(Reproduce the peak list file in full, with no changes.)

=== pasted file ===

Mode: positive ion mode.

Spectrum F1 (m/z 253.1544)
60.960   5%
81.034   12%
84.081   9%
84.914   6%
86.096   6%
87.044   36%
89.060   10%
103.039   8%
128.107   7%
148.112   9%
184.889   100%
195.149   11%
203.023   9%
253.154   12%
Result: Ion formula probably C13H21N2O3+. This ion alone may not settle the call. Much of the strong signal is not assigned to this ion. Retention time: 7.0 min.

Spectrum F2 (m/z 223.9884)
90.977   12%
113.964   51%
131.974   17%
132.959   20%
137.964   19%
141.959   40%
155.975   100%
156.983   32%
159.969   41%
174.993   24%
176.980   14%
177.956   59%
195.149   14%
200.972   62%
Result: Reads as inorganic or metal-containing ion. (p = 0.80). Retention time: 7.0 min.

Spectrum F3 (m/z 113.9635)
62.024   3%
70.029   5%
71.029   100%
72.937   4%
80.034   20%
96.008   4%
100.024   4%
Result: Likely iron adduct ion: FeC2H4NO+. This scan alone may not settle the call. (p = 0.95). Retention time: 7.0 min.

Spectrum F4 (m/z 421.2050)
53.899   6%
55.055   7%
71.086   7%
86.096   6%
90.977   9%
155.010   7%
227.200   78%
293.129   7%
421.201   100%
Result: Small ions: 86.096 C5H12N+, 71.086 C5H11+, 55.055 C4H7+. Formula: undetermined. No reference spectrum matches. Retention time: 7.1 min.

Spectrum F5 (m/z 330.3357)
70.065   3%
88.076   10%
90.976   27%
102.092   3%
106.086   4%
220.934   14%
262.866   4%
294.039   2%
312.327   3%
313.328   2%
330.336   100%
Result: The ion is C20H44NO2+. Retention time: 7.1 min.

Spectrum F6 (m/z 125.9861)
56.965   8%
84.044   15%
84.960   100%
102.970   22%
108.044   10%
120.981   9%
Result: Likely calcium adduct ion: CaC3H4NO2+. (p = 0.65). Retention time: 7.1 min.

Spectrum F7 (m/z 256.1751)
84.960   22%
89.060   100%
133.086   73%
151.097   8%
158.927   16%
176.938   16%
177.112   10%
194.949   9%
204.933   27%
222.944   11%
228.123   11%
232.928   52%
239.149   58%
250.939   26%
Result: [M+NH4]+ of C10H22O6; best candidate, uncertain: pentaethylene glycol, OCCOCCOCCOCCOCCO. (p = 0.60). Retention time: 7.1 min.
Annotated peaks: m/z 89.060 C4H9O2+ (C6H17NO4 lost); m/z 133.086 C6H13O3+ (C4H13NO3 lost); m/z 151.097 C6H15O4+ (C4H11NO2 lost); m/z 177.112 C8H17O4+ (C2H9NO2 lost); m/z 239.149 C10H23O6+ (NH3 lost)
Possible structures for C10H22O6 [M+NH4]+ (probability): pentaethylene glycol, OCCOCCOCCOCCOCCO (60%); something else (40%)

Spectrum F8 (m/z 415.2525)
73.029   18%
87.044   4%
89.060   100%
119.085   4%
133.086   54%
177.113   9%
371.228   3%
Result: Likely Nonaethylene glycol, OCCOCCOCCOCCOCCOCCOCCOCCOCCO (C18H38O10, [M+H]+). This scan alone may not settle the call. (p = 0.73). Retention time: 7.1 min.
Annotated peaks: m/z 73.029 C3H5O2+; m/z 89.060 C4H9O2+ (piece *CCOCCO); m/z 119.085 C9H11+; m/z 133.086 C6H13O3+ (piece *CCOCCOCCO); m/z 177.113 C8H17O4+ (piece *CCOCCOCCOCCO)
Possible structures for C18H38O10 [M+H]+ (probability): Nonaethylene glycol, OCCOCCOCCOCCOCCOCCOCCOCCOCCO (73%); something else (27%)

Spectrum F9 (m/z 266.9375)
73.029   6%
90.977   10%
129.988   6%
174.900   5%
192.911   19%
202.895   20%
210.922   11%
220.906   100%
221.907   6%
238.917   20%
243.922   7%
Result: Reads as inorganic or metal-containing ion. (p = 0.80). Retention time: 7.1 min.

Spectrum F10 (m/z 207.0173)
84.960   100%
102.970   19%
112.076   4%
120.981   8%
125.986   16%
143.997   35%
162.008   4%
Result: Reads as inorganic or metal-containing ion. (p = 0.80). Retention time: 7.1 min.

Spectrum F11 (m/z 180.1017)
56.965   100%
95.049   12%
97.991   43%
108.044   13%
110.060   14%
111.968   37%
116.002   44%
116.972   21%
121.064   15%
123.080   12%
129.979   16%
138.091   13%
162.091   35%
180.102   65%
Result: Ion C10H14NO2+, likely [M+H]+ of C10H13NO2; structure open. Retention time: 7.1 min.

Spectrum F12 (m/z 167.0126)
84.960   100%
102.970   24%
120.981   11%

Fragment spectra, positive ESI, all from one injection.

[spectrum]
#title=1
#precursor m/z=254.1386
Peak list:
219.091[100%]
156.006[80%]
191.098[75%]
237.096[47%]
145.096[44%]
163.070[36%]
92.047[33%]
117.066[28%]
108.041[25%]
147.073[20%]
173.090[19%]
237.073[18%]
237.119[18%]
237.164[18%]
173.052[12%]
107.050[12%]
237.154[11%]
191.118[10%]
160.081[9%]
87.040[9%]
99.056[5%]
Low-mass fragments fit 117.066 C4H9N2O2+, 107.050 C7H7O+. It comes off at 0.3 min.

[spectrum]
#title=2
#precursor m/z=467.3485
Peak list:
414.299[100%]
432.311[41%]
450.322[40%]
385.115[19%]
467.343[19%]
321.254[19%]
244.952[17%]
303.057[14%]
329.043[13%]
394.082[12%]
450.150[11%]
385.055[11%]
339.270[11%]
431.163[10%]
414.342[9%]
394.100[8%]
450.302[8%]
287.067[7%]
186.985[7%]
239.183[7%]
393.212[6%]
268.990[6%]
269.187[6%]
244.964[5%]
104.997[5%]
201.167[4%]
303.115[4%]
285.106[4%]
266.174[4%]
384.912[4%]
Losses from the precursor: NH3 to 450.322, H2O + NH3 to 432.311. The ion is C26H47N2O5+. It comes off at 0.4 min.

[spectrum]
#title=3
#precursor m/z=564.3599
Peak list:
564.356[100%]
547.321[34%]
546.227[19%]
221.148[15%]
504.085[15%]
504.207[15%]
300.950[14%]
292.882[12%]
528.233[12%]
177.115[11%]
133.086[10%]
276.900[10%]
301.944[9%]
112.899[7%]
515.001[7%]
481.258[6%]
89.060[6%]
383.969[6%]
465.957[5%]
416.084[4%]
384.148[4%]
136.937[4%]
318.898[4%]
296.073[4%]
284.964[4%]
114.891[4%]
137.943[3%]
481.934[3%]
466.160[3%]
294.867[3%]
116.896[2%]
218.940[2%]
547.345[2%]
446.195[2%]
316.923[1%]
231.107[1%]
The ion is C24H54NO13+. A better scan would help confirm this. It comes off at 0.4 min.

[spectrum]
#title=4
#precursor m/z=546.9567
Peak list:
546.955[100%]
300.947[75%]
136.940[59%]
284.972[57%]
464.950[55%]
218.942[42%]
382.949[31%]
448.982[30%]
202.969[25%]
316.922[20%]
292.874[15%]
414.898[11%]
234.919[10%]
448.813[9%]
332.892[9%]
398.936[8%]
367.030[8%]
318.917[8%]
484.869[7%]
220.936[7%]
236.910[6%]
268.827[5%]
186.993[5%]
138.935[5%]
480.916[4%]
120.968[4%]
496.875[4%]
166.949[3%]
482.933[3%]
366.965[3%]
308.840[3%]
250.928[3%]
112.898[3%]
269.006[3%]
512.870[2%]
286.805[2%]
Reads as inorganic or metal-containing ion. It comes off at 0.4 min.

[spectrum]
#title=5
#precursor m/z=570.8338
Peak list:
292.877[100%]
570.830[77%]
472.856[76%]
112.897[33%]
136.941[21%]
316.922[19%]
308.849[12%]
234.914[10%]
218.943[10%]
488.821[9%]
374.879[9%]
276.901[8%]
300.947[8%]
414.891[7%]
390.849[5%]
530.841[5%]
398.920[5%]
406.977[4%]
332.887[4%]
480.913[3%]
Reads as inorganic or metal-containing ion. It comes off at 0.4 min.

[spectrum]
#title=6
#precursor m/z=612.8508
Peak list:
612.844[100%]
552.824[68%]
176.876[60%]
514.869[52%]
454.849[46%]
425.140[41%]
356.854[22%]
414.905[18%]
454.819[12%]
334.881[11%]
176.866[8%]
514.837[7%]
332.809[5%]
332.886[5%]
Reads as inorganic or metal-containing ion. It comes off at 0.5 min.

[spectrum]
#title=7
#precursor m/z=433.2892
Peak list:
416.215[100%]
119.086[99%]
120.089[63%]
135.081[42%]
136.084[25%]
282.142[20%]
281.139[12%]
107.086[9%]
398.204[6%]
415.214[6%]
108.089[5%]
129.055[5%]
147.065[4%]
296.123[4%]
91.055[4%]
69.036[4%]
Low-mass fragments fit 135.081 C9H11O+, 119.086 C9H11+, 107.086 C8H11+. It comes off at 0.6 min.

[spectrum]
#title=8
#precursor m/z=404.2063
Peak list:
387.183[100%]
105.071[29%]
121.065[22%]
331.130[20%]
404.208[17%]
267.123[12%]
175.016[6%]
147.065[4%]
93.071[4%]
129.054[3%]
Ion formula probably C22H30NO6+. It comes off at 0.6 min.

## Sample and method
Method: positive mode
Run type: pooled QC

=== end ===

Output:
Mode: positive ion mode.

Spectrum F1 (m/z 253.1544)
60.960   5%
81.034   12%
84.081   9%
84.914   6%
86.096   6%
87.044   36%
89.060   10%
103.039   8%
128.107   7%
148.112   9%
184.889   100%
195.149   11%
203.023   9%
253.154   12%
Result: Ion formula probably C13H21N2O3+. This ion alone may not settle the call. Much of the strong signal is not assigned to this ion. Retention time: 7.0 min.

Spectrum F2 (m/z 223.9884)
90.977   12%
113.964   51%
131.974   17%
132.959   20%
137.964   19%
141.959   40%
155.975   100%
156.983   32%
159.969   41%
174.993   24%
176.980   14%
177.956   59%
195.149   14%
200.972   62%
Result: Reads as inorganic or metal-containing ion. (p = 0.80). Retention time: 7.0 min.

Spectrum F3 (m/z 113.9635)
62.024   3%
70.029   5%
71.029   100%
72.937   4%
80.034   20%
96.008   4%
100.024   4%
Result: Likely iron adduct ion: FeC2H4NO+. This scan alone may not settle the call. (p = 0.95). Retention time: 7.0 min.

Spectrum F4 (m/z 421.2050)
53.899   6%
55.055   7%
71.086   7%
86.096   6%
90.977   9%
155.010   7%
227.200   78%
293.129   7%
421.201   100%
Result: Small ions: 86.096 C5H12N+, 71.086 C5H11+, 55.055 C4H7+. Formula: undetermined. No reference spectrum matches. Retention time: 7.1 min.

Spectrum F5 (m/z 330.3357)
70.065   3%
88.076   10%
90.976   27%
102.092   3%
106.086   4%
220.934   14%
262.866   4%
294.039   2%
312.327   3%
313.328   2%
330.336   100%
Result: The ion is C20H44NO2+. Retention time: 7.1 min.

Spectrum F6 (m/z 125.9861)
56.965   8%
84.044   15%
84.960   100%
102.970   22%
108.044   10%
120.981   9%
Result: Likely calcium adduct ion: CaC3H4NO2+. (p = 0.65). Retention time: 7.1 min.

Spectrum F7 (m/z 256.1751)
84.960   22%
89.060   100%
133.086   73%
151.097   8%
158.927   16%
176.938   16%
177.112   10%
194.949   9%
204.933   27%
222.944   11%
228.123   11%
232.928   52%
239.149   58%
250.939   26%
Result: [M+NH4]+ of C10H22O6; best candidate, uncertain: pentaethylene glycol, OCCOCCOCCOCCOCCO. (p = 0.60). Retention time: 7.1 min.
Annotated peaks: m/z 89.060 C4H9O2+ (C6H17NO4 lost); m/z 133.086 C6H13O3+ (C4H13NO3 lost); m/z 151.097 C6H15O4+ (C4H11NO2 lost); m/z 177.112 C8H17O4+ (C2H9NO2 lost); m/z 239.149 C10H23O6+ (NH3 lost)
Possible structures for C10H22O6 [M+NH4]+ (probability): pentaethylene glycol, OCCOCCOCCOCCOCCO (60%); something else (40%)

Spectrum F8 (m/z 415.2525)
73.029   18%
87.044   4%
89.060   100%
119.085   4%
133.086   54%
177.113   9%
371.228   3%
Result: Likely Nonaethylene glycol, OCCOCCOCCOCCOCCOCCOCCOCCOCCO (C18H38O10, [M+H]+). This scan alone may not settle the call. (p = 0.73). Retention time: 7.1 min.
Annotated peaks: m/z 73.029 C3H5O2+; m/z 89.060 C4H9O2+ (piece *CCOCCO); m/z 119.085 C9H11+; m/z 133.086 C6H13O3+ (piece *CCOCCOCCO); m/z 177.113 C8H17O4+ (piece *CCOCCOCCOCCO)
Possible structures for C18H38O10 [M+H]+ (probability): Nonaethylene glycol, OCCOCCOCCOCCOCCOCCOCCOCCOCCO (73%); something else (27%)

Spectrum F9 (m/z 266.9375)
73.029   6%
90.977   10%
129.988   6%
174.900   5%
192.911   19%
202.895   20%
210.922   11%
220.906   100%
221.907   6%
238.917   20%
243.922   7%
Result: Reads as inorganic or metal-containing ion. (p = 0.80). Retention time: 7.1 min.

Spectrum F10 (m/z 207.0173)
84.960   100%
102.970   19%
112.076   4%
120.981   8%
125.986   16%
143.997   35%
162.008   4%
Result: Reads as inorganic or metal-containing ion. (p = 0.80). Retention time: 7.1 min.

Spectrum F11 (m/z 180.1017)
56.965   100%
95.049   12%
97.991   43%
108.044   13%
110.060   14%
111.968   37%
116.002   44%
116.972   21%
121.064   15%
123.080   12%
129.979   16%
138.091   13%
162.091   35%
180.102   65%
Result: Ion C10H14NO2+, likely [M+H]+ of C10H13NO2; structure open. Retention time: 7.1 min.

Spectrum F12 (m/z 167.0126)
84.960   100%
102.970   24%
120.981   11%

Fragment spectra, positive ESI, all from one injection.

[spectrum]
#title=1
#precursor m/z=254.1386
Peak list:
219.091[100%]
156.006[80%]
191.098[75%]
237.096[47%]
145.096[44%]
163.070[36%]
92.047[33%]
117.066[28%]
108.041[25%]
147.073[20%]
173.090[19%]
237.073[18%]
237.119[18%]
237.164[18%]
173.052[12%]
107.050[12%]
237.154[11%]
191.118[10%]
160.081[9%]
87.040[9%]
99.056[5%]
Low-mass fragments fit 117.066 C4H9N2O2+, 107.050 C7H7O+. It comes off at 0.3 min.

[spectrum]
#title=2
#precursor m/z=467.3485
Peak list:
414.299[100%]
432.311[41%]
450.322[40%]
385.115[19%]
467.343[19%]
321.254[19%]
244.952[17%]
303.057[14%]
329.043[13%]
394.082[12%]
450.150[11%]
385.055[11%]
339.270[11%]
431.163[10%]
414.342[9%]
394.100[8%]
450.302[8%]
287.067[7%]
186.985[7%]
239.183[7%]
393.212[6%]
268.990[6%]
269.187[6%]
244.964[5%]
104.997[5%]
201.167[4%]
303.115[4%]
285.106[4%]
266.174[4%]
384.912[4%]
Losses from the precursor: NH3 to 450.322, H2O + NH3 to 432.311. The ion is C26H47N2O5+. It comes off at 0.4 min.

[spectrum]
#title=3
#precursor m/z=564.3599
Peak list:
564.356[100%]
547.321[34%]
546.227[19%]
221.148[15%]
504.085[15%]
504.207[15%]
300.950[14%]
292.882[12%]
528.233[12%]
177.115[11%]
133.086[10%]
276.900[10%]
301.944[9%]
112.899[7%]
515.001[7%]
481.258[6%]
89.060[6%]
383.969[6%]
465.957[5%]
416.084[4%]
384.148[4%]
136.937[4%]
318.898[4%]
296.073[4%]
284.964[4%]
114.891[4%]
137.943[3%]
481.934[3%]
466.160[3%]
294.867[3%]
116.896[2%]
218.940[2%]
547.345[2%]
446.195[2%]
316.923[1%]
231.107[1%]
The ion is C24H54NO13+. A better scan would help confirm this. It comes off at 0.4 min.

[spectrum]
#title=4
#precursor m/z=546.9567
Peak list:
546.955[100%]
300.947[75%]
136.940[59%]
284.972[57%]
464.950[55%]
218.942[42%]
382.949[31%]
448.982[30%]
202.969[25%]
316.922[20%]
292.874[15%]
414.898[11%]
234.919[10%]
448.813[9%]
332.892[9%]
398.936[8%]
367.030[8%]
318.917[8%]
484.869[7%]
220.936[7%]
236.910[6%]
268.827[5%]
186.993[5%]
138.935[5%]
480.916[4%]
120.968[4%]
496.875[4%]
166.949[3%]
482.933[3%]
366.965[3%]
308.840[3%]
250.928[3%]
112.898[3%]
269.006[3%]
512.870[2%]
286.805[2%]
Reads as inorganic or metal-containing ion. It comes off at 0.4 min.

[spectrum]
#title=5
#precursor m/z=570.8338
Peak list:
292.877[100%]
570.830[77%]
472.856[76%]
112.897[33%]
136.941[21%]
316.922[19%]
308.849[12%]
234.914[10%]
218.943[10%]
488.821[9%]
374.879[9%]
276.901[8%]
300.947[8%]
414.891[7%]
390.849[5%]
530.841[5%]
398.920[5%]
406.977[4%]
332.887[4%]
480.913[3%]
Reads as inorganic or metal-containing ion. It comes off at 0.4 min.

[spectrum]
#title=6
#precursor m/z=612.8508
Peak list:
612.844[100%]
552.824[68%]
176.876[60%]
514.869[52%]
454.849[46%]
425.140[41%]
356.854[22%]
414.905[18%]
454.819[12%]
334.881[11%]
176.866[8%]
514.837[7%]
332.809[5%]
332.886[5%]
Reads as inorganic or metal-containing ion. It comes off at 0.5 min.

[spectrum]
#title=7
#precursor m/z=433.2892
Peak list:
416.215[100%]
119.086[99%]
120.089[63%]
135.081[42%]
136.084[25%]
282.142[20%]
281.139[12%]
107.086[9%]
398.204[6%]
415.214[6%]
108.089[5%]
129.055[5%]
147.065[4%]
296.123[4%]
91.055[4%]
69.036[4%]
Low-mass fragments fit 135.081 C9H11O+, 119.086 C9H11+, 107.086 C8H11+. It comes off at 0.6 min.

[spectrum]
#title=8
#precursor m/z=404.2063
Peak list:
387.183[100%]
105.071[29%]
121.065[22%]
331.130[20%]
404.208[17%]
267.123[12%]
175.016[6%]
147.065[4%]
93.071[4%]
129.054[3%]
Ion formula probably C22H30NO6+. It comes off at 0.6 min.

## Sample and method
Method: positive mode
Run type: pooled QC